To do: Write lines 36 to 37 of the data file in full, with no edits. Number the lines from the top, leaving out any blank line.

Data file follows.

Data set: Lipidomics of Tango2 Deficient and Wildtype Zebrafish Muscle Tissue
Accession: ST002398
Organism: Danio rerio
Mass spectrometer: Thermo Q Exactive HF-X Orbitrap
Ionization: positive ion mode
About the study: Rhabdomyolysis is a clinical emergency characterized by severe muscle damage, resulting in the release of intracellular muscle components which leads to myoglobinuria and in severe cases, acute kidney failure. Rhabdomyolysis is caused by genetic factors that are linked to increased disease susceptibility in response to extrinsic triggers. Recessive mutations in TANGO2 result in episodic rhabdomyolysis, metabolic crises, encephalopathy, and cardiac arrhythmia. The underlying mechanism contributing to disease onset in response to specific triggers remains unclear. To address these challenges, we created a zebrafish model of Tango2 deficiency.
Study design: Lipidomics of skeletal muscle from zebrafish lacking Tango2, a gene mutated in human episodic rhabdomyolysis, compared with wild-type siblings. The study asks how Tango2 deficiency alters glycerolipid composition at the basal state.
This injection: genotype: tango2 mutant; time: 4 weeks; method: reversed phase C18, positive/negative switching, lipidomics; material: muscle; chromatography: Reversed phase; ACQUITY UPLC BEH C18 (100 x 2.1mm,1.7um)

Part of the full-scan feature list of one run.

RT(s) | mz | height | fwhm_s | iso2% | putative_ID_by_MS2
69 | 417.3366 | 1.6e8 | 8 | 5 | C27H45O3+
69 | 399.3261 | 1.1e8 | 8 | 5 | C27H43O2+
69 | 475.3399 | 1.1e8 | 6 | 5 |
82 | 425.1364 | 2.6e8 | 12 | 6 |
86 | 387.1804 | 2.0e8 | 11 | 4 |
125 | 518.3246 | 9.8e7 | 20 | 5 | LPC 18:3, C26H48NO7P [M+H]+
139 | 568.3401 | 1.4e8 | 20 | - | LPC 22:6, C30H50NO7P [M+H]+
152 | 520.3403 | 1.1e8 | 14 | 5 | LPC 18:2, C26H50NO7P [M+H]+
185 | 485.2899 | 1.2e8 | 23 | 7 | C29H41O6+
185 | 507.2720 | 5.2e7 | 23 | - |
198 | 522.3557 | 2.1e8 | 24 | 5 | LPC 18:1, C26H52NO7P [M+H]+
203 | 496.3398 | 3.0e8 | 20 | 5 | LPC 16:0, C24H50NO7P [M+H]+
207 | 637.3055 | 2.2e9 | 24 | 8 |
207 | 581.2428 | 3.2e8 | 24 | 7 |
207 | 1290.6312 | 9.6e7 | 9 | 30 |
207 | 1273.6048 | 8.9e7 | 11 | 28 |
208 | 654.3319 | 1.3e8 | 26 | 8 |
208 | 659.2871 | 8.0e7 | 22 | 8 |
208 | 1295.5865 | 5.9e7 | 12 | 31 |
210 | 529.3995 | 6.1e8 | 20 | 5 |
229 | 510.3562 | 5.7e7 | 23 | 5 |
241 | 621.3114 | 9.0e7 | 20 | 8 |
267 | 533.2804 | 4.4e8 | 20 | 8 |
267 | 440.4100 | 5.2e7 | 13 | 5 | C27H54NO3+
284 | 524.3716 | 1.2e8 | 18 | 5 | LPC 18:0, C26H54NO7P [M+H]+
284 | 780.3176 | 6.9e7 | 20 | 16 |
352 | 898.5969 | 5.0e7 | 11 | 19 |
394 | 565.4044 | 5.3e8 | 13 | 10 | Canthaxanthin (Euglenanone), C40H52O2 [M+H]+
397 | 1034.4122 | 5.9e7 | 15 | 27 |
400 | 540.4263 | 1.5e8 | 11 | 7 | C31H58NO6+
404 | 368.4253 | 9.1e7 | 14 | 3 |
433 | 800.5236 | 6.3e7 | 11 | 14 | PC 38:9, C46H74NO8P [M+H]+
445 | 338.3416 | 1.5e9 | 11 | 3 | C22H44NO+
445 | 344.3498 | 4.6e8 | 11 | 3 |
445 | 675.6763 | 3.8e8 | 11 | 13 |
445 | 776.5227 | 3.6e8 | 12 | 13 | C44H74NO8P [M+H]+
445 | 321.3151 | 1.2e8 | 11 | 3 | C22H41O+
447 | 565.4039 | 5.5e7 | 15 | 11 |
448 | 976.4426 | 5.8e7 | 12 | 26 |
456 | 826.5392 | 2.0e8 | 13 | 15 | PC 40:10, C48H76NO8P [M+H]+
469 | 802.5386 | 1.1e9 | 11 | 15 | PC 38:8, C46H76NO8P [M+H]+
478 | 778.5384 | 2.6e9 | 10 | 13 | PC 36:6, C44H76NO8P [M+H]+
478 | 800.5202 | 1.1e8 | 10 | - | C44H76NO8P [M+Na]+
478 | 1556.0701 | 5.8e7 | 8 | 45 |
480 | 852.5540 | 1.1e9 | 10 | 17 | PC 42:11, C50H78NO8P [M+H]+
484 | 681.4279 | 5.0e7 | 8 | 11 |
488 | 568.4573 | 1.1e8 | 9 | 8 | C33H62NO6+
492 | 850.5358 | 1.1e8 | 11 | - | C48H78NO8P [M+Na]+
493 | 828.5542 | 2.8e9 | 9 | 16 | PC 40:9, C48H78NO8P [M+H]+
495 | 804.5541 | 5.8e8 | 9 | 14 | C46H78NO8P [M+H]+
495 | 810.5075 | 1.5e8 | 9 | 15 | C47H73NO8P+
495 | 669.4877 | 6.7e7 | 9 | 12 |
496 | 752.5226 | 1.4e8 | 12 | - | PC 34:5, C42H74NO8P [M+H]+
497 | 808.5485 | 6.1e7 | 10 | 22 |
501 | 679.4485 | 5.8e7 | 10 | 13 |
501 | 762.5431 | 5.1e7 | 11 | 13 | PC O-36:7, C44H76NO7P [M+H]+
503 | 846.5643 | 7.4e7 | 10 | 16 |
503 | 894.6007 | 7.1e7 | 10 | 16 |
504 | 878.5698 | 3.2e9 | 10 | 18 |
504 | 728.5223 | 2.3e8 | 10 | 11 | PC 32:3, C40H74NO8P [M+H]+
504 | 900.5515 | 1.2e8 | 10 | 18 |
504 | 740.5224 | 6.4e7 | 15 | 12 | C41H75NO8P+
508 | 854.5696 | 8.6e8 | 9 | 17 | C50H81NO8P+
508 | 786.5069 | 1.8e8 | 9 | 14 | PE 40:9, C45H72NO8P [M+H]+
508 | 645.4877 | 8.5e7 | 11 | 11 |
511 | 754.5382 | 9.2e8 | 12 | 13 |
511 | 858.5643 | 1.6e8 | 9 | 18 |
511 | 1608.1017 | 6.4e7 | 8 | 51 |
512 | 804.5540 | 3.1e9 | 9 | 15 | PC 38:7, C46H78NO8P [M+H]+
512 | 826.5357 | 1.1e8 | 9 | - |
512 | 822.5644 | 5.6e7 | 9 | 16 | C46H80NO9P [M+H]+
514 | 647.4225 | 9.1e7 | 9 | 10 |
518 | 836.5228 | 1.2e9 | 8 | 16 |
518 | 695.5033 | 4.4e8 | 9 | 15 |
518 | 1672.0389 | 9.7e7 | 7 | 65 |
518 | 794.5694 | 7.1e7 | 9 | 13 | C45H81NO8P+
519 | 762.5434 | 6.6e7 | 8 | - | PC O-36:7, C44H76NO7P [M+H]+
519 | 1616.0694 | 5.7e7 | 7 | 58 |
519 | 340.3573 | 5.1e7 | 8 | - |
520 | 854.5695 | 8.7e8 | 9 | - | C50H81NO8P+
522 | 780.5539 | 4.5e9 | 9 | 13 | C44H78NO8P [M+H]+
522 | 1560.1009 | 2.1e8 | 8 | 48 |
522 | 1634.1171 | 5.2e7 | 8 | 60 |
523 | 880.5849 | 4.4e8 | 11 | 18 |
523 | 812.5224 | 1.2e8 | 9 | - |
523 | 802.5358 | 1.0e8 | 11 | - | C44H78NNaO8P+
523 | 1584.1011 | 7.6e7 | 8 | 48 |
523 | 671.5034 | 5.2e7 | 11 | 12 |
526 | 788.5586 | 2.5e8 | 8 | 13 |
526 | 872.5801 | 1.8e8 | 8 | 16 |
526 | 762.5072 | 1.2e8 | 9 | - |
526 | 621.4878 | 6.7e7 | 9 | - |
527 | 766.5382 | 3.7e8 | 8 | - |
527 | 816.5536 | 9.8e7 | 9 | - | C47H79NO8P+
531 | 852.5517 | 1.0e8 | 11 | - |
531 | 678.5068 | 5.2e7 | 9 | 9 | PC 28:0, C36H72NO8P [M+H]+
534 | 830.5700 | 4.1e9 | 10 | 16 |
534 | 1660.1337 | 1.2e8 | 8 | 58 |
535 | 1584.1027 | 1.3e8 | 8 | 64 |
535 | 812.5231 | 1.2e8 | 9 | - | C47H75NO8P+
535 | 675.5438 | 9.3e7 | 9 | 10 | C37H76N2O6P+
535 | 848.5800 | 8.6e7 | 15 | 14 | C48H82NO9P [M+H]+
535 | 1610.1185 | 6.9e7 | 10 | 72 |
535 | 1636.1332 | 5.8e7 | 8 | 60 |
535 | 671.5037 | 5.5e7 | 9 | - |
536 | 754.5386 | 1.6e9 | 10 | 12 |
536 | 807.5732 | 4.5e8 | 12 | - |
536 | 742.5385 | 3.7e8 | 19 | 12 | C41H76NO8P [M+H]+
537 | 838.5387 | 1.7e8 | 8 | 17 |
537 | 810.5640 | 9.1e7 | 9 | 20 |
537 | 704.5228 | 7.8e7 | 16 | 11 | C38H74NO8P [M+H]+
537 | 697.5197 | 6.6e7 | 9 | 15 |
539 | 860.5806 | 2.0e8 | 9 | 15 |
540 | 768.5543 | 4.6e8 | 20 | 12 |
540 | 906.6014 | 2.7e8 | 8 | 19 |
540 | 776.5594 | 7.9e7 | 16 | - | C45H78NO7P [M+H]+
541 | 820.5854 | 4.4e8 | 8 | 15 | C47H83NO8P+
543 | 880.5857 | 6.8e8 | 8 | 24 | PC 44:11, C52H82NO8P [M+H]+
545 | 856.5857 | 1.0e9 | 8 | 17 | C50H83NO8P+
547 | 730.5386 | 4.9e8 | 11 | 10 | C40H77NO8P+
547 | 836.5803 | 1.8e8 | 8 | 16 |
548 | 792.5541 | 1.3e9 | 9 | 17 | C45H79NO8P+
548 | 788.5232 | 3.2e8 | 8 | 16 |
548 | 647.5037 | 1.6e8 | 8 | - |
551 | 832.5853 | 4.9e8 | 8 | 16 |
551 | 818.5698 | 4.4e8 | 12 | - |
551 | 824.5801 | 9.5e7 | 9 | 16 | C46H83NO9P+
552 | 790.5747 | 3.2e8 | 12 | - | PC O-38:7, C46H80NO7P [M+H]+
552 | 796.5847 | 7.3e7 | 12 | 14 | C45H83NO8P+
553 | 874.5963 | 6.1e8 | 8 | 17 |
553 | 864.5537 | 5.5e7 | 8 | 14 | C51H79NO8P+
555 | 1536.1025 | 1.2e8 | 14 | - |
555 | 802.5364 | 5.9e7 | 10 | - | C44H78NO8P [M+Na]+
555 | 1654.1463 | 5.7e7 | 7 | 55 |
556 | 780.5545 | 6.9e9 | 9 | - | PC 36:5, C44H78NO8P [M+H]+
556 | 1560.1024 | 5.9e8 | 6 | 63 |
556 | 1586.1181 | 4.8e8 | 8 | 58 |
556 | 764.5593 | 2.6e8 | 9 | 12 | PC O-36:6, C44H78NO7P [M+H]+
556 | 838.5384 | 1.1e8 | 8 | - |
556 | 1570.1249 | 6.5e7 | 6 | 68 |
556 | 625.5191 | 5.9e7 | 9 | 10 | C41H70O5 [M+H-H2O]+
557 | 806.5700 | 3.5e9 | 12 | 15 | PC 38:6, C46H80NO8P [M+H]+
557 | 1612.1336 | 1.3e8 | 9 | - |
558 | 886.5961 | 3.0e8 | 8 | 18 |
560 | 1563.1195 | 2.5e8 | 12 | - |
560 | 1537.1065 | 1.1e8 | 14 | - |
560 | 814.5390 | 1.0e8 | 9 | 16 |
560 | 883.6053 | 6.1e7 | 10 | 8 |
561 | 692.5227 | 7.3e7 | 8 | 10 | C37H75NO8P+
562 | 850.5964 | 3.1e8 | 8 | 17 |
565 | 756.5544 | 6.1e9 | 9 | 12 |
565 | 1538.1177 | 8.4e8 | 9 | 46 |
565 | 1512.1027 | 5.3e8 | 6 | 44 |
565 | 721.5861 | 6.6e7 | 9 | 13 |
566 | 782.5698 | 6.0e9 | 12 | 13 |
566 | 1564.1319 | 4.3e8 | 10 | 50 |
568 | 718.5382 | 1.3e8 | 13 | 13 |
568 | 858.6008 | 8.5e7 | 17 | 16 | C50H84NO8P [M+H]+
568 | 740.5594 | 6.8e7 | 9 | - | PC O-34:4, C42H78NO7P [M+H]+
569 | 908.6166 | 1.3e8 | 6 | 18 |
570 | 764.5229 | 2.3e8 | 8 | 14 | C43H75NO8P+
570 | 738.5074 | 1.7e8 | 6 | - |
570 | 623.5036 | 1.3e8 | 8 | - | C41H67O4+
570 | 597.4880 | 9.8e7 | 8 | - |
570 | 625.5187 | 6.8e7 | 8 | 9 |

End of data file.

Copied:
284 | 780.3176 | 6.9e7 | 20 | 16 |
352 | 898.5969 | 5.0e7 | 11 | 19 |